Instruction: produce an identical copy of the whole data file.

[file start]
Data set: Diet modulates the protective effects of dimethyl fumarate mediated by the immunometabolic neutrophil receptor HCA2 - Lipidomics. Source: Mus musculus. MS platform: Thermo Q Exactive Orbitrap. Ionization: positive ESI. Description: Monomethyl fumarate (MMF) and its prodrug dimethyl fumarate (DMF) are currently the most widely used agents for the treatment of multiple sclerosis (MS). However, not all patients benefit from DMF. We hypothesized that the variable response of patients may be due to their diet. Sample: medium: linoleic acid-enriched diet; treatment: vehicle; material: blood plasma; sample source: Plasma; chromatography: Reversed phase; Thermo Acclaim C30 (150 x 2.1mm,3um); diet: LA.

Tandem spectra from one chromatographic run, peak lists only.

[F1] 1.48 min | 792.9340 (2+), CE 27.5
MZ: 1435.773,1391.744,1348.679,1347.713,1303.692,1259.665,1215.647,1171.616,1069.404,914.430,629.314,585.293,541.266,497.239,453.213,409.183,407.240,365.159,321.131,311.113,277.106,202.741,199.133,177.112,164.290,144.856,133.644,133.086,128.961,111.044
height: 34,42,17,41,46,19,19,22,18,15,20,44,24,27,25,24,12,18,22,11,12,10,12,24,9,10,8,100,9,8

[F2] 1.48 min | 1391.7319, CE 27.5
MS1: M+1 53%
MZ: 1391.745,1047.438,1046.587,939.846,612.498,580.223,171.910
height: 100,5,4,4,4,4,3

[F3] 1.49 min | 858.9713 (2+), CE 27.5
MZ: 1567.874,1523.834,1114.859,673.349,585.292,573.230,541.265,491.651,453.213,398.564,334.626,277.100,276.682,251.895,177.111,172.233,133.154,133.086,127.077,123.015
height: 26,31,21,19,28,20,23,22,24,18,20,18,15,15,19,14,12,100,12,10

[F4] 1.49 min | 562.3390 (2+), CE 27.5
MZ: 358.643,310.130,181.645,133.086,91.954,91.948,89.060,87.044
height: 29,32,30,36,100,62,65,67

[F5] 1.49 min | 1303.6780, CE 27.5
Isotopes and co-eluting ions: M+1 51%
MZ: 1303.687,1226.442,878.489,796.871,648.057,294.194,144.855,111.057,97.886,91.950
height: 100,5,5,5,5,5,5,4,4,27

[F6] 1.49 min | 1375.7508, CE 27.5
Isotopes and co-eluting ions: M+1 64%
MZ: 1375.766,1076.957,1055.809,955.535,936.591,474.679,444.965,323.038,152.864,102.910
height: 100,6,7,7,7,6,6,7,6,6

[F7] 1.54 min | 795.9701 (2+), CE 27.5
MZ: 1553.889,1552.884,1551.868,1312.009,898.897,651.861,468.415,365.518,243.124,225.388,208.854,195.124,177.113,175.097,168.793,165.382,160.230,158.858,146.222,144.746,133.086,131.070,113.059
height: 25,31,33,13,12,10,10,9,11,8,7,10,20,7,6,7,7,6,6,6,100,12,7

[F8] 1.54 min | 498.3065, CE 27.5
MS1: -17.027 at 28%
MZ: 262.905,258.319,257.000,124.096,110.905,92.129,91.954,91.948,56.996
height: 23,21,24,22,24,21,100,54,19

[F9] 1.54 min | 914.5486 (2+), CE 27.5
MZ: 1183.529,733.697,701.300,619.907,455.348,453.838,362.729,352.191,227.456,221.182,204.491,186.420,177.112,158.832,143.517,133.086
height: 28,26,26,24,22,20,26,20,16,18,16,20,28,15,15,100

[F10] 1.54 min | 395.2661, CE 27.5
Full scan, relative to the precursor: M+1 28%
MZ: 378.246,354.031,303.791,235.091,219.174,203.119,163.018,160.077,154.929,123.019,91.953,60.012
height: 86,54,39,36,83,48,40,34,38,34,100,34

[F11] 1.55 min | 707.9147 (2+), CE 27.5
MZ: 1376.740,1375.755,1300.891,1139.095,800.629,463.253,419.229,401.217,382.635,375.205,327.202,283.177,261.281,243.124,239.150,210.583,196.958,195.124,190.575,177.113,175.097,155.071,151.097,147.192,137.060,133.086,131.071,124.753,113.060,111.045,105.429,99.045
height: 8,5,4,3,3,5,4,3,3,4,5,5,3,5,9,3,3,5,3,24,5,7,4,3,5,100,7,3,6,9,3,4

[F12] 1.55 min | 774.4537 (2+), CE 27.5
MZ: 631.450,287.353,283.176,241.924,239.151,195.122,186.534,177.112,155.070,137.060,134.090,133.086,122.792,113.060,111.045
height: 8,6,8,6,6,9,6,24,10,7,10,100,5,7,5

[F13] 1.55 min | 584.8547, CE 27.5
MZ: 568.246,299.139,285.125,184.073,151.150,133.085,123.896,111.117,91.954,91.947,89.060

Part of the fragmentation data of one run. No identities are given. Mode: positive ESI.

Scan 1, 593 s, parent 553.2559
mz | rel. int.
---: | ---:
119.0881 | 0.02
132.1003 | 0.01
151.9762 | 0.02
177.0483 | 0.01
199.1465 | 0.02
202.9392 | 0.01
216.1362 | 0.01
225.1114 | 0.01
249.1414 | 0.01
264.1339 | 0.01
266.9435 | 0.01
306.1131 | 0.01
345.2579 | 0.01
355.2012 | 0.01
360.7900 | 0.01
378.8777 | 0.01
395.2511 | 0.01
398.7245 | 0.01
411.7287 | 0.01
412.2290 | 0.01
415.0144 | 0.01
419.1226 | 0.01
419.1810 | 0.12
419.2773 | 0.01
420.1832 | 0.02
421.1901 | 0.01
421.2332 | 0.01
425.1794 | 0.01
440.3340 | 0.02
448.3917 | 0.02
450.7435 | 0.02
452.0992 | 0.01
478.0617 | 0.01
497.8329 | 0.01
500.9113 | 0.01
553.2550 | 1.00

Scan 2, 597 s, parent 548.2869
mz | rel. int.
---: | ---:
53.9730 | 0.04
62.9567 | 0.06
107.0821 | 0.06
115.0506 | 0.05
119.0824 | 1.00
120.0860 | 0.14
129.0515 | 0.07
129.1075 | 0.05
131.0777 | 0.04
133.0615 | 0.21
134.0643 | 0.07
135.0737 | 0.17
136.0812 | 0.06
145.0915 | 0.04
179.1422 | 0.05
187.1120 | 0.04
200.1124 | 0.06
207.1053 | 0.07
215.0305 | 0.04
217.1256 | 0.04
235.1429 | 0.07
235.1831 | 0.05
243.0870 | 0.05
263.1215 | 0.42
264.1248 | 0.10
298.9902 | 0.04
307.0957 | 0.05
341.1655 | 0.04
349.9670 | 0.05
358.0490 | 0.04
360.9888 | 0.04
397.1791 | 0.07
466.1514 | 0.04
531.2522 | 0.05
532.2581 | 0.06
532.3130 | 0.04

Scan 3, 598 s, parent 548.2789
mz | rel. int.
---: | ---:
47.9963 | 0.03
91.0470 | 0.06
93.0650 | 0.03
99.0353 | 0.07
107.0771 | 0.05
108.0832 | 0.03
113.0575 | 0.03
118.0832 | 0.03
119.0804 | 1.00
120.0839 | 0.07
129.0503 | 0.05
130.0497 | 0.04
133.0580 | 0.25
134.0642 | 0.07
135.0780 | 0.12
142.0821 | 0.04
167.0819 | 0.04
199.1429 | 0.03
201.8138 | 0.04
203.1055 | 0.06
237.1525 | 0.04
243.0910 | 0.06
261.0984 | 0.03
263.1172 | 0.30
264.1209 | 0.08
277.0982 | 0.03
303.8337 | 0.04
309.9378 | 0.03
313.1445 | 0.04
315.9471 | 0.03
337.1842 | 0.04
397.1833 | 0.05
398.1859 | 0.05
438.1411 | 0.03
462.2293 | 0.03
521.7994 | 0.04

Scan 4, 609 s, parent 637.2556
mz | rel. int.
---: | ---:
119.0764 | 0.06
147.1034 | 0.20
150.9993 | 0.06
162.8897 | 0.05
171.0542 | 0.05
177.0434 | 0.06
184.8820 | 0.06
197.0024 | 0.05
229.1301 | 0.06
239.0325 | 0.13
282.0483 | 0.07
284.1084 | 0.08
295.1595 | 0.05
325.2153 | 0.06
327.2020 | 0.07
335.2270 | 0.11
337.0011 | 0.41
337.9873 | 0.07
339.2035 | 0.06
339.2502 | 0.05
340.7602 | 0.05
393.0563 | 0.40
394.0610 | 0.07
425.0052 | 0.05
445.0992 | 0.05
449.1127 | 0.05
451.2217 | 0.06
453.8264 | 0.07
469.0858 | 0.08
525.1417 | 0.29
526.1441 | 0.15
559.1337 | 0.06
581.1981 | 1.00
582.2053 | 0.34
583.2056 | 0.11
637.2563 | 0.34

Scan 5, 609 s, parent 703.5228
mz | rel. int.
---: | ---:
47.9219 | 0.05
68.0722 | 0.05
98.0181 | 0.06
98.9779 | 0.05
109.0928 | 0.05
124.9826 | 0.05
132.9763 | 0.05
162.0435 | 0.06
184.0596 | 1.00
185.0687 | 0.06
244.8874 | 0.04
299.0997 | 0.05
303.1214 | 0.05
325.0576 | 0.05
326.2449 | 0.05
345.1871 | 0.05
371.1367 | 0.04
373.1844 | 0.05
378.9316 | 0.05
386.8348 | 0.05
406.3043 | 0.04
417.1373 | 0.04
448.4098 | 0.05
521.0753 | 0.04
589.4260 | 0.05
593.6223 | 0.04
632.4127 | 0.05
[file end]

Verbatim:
Data set: Diet modulates the protective effects of dimethyl fumarate mediated by the immunometabolic neutrophil receptor HCA2 - Lipidomics. Source: Mus musculus. MS platform: Thermo Q Exactive Orbitrap. Ionization: positive ESI. Description: Monomethyl fumarate (MMF) and its prodrug dimethyl fumarate (DMF) are currently the most widely used agents for the treatment of multiple sclerosis (MS). However, not all patients benefit from DMF. We hypothesized that the variable response of patients may be due to their diet. Sample: medium: linoleic acid-enriched diet; treatment: vehicle; material: blood plasma; sample source: Plasma; chromatography: Reversed phase; Thermo Acclaim C30 (150 x 2.1mm,3um); diet: LA.

Tandem spectra from one chromatographic run, peak lists only.

[F1] 1.48 min | 792.9340 (2+), CE 27.5
MZ: 1435.773,1391.744,1348.679,1347.713,1303.692,1259.665,1215.647,1171.616,1069.404,914.430,629.314,585.293,541.266,497.239,453.213,409.183,407.240,365.159,321.131,311.113,277.106,202.741,199.133,177.112,164.290,144.856,133.644,133.086,128.961,111.044
height: 34,42,17,41,46,19,19,22,18,15,20,44,24,27,25,24,12,18,22,11,12,10,12,24,9,10,8,100,9,8

[F2] 1.48 min | 1391.7319, CE 27.5
MS1: M+1 53%
MZ: 1391.745,1047.438,1046.587,939.846,612.498,580.223,171.910
height: 100,5,4,4,4,4,3

[F3] 1.49 min | 858.9713 (2+), CE 27.5
MZ: 1567.874,1523.834,1114.859,673.349,585.292,573.230,541.265,491.651,453.213,398.564,334.626,277.100,276.682,251.895,177.111,172.233,133.154,133.086,127.077,123.015
height: 26,31,21,19,28,20,23,22,24,18,20,18,15,15,19,14,12,100,12,10

[F4] 1.49 min | 562.3390 (2+), CE 27.5
MZ: 358.643,310.130,181.645,133.086,91.954,91.948,89.060,87.044
height: 29,32,30,36,100,62,65,67

[F5] 1.49 min | 1303.6780, CE 27.5
Isotopes and co-eluting ions: M+1 51%
MZ: 1303.687,1226.442,878.489,796.871,648.057,294.194,144.855,111.057,97.886,91.950
height: 100,5,5,5,5,5,5,4,4,27

[F6] 1.49 min | 1375.7508, CE 27.5
Isotopes and co-eluting ions: M+1 64%
MZ: 1375.766,1076.957,1055.809,955.535,936.591,474.679,444.965,323.038,152.864,102.910
height: 100,6,7,7,7,6,6,7,6,6

[F7] 1.54 min | 795.9701 (2+), CE 27.5
MZ: 1553.889,1552.884,1551.868,1312.009,898.897,651.861,468.415,365.518,243.124,225.388,208.854,195.124,177.113,175.097,168.793,165.382,160.230,158.858,146.222,144.746,133.086,131.070,113.059
height: 25,31,33,13,12,10,10,9,11,8,7,10,20,7,6,7,7,6,6,6,100,12,7

[F8] 1.54 min | 498.3065, CE 27.5
MS1: -17.027 at 28%
MZ: 262.905,258.319,257.000,124.096,110.905,92.129,91.954,91.948,56.996
height: 23,21,24,22,24,21,100,54,19

[F9] 1.54 min | 914.5486 (2+), CE 27.5
MZ: 1183.529,733.697,701.300,619.907,455.348,453.838,362.729,352.191,227.456,221.182,204.491,186.420,177.112,158.832,143.517,133.086
height: 28,26,26,24,22,20,26,20,16,18,16,20,28,15,15,100

[F10] 1.54 min | 395.2661, CE 27.5
Full scan, relative to the precursor: M+1 28%
MZ: 378.246,354.031,303.791,235.091,219.174,203.119,163.018,160.077,154.929,123.019,91.953,60.012
height: 86,54,39,36,83,48,40,34,38,34,100,34

[F11] 1.55 min | 707.9147 (2+), CE 27.5
MZ: 1376.740,1375.755,1300.891,1139.095,800.629,463.253,419.229,401.217,382.635,375.205,327.202,283.177,261.281,243.124,239.150,210.583,196.958,195.124,190.575,177.113,175.097,155.071,151.097,147.192,137.060,133.086,131.071,124.753,113.060,111.045,105.429,99.045
height: 8,5,4,3,3,5,4,3,3,4,5,5,3,5,9,3,3,5,3,24,5,7,4,3,5,100,7,3,6,9,3,4

[F12] 1.55 min | 774.4537 (2+), CE 27.5
MZ: 631.450,287.353,283.176,241.924,239.151,195.122,186.534,177.112,155.070,137.060,134.090,133.086,122.792,113.060,111.045
height: 8,6,8,6,6,9,6,24,10,7,10,100,5,7,5

[F13] 1.55 min | 584.8547, CE 27.5
MZ: 568.246,299.139,285.125,184.073,151.150,133.085,123.896,111.117,91.954,91.947,89.060

Part of the fragmentation data of one run. No identities are given. Mode: positive ESI.

Scan 1, 593 s, parent 553.2559
mz | rel. int.
---: | ---:
119.0881 | 0.02
132.1003 | 0.01
151.9762 | 0.02
177.0483 | 0.01
199.1465 | 0.02
202.9392 | 0.01
216.1362 | 0.01
225.1114 | 0.01
249.1414 | 0.01
264.1339 | 0.01
266.9435 | 0.01
306.1131 | 0.01
345.2579 | 0.01
355.2012 | 0.01
360.7900 | 0.01
378.8777 | 0.01
395.2511 | 0.01
398.7245 | 0.01
411.7287 | 0.01
412.2290 | 0.01
415.0144 | 0.01
419.1226 | 0.01
419.1810 | 0.12
419.2773 | 0.01
420.1832 | 0.02
421.1901 | 0.01
421.2332 | 0.01
425.1794 | 0.01
440.3340 | 0.02
448.3917 | 0.02
450.7435 | 0.02
452.0992 | 0.01
478.0617 | 0.01
497.8329 | 0.01
500.9113 | 0.01
553.2550 | 1.00

Scan 2, 597 s, parent 548.2869
mz | rel. int.
---: | ---:
53.9730 | 0.04
62.9567 | 0.06
107.0821 | 0.06
115.0506 | 0.05
119.0824 | 1.00
120.0860 | 0.14
129.0515 | 0.07
129.1075 | 0.05
131.0777 | 0.04
133.0615 | 0.21
134.0643 | 0.07
135.0737 | 0.17
136.0812 | 0.06
145.0915 | 0.04
179.1422 | 0.05
187.1120 | 0.04
200.1124 | 0.06
207.1053 | 0.07
215.0305 | 0.04
217.1256 | 0.04
235.1429 | 0.07
235.1831 | 0.05
243.0870 | 0.05
263.1215 | 0.42
264.1248 | 0.10
298.9902 | 0.04
307.0957 | 0.05
341.1655 | 0.04
349.9670 | 0.05
358.0490 | 0.04
360.9888 | 0.04
397.1791 | 0.07
466.1514 | 0.04
531.2522 | 0.05
532.2581 | 0.06
532.3130 | 0.04

Scan 3, 598 s, parent 548.2789
mz | rel. int.
---: | ---:
47.9963 | 0.03
91.0470 | 0.06
93.0650 | 0.03
99.0353 | 0.07
107.0771 | 0.05
108.0832 | 0.03
113.0575 | 0.03
118.0832 | 0.03
119.0804 | 1.00
120.0839 | 0.07
129.0503 | 0.05
130.0497 | 0.04
133.0580 | 0.25
134.0642 | 0.07
135.0780 | 0.12
142.0821 | 0.04
167.0819 | 0.04
199.1429 | 0.03
201.8138 | 0.04
203.1055 | 0.06
237.1525 | 0.04
243.0910 | 0.06
261.0984 | 0.03
263.1172 | 0.30
264.1209 | 0.08
277.0982 | 0.03
303.8337 | 0.04
309.9378 | 0.03
313.1445 | 0.04
315.9471 | 0.03
337.1842 | 0.04
397.1833 | 0.05
398.1859 | 0.05
438.1411 | 0.03
462.2293 | 0.03
521.7994 | 0.04

Scan 4, 609 s, parent 637.2556
mz | rel. int.
---: | ---:
119.0764 | 0.06
147.1034 | 0.20
150.9993 | 0.06
162.8897 | 0.05
171.0542 | 0.05
177.0434 | 0.06
184.8820 | 0.06
197.0024 | 0.05
229.1301 | 0.06
239.0325 | 0.13
282.0483 | 0.07
284.1084 | 0.08
295.1595 | 0.05
325.2153 | 0.06
327.2020 | 0.07
335.2270 | 0.11
337.0011 | 0.41
337.9873 | 0.07
339.2035 | 0.06
339.2502 | 0.05
340.7602 | 0.05
393.0563 | 0.40
394.0610 | 0.07
425.0052 | 0.05
445.0992 | 0.05
449.1127 | 0.05
451.2217 | 0.06
453.8264 | 0.07
469.0858 | 0.08
525.1417 | 0.29
526.1441 | 0.15
559.1337 | 0.06
581.1981 | 1.00
582.2053 | 0.34
583.2056 | 0.11
637.2563 | 0.34

Scan 5, 609 s, parent 703.5228
mz | rel. int.
---: | ---:
47.9219 | 0.05
68.0722 | 0.05
98.0181 | 0.06
98.9779 | 0.05
109.0928 | 0.05
124.9826 | 0.05
132.9763 | 0.05
162.0435 | 0.06
184.0596 | 1.00
185.0687 | 0.06
244.8874 | 0.04
299.0997 | 0.05
303.1214 | 0.05
325.0576 | 0.05
326.2449 | 0.05
345.1871 | 0.05
371.1367 | 0.04
373.1844 | 0.05
378.9316 | 0.05
386.8348 | 0.05
406.3043 | 0.04
417.1373 | 0.04
448.4098 | 0.05
521.0753 | 0.04
589.4260 | 0.05
593.6223 | 0.04
632.4127 | 0.05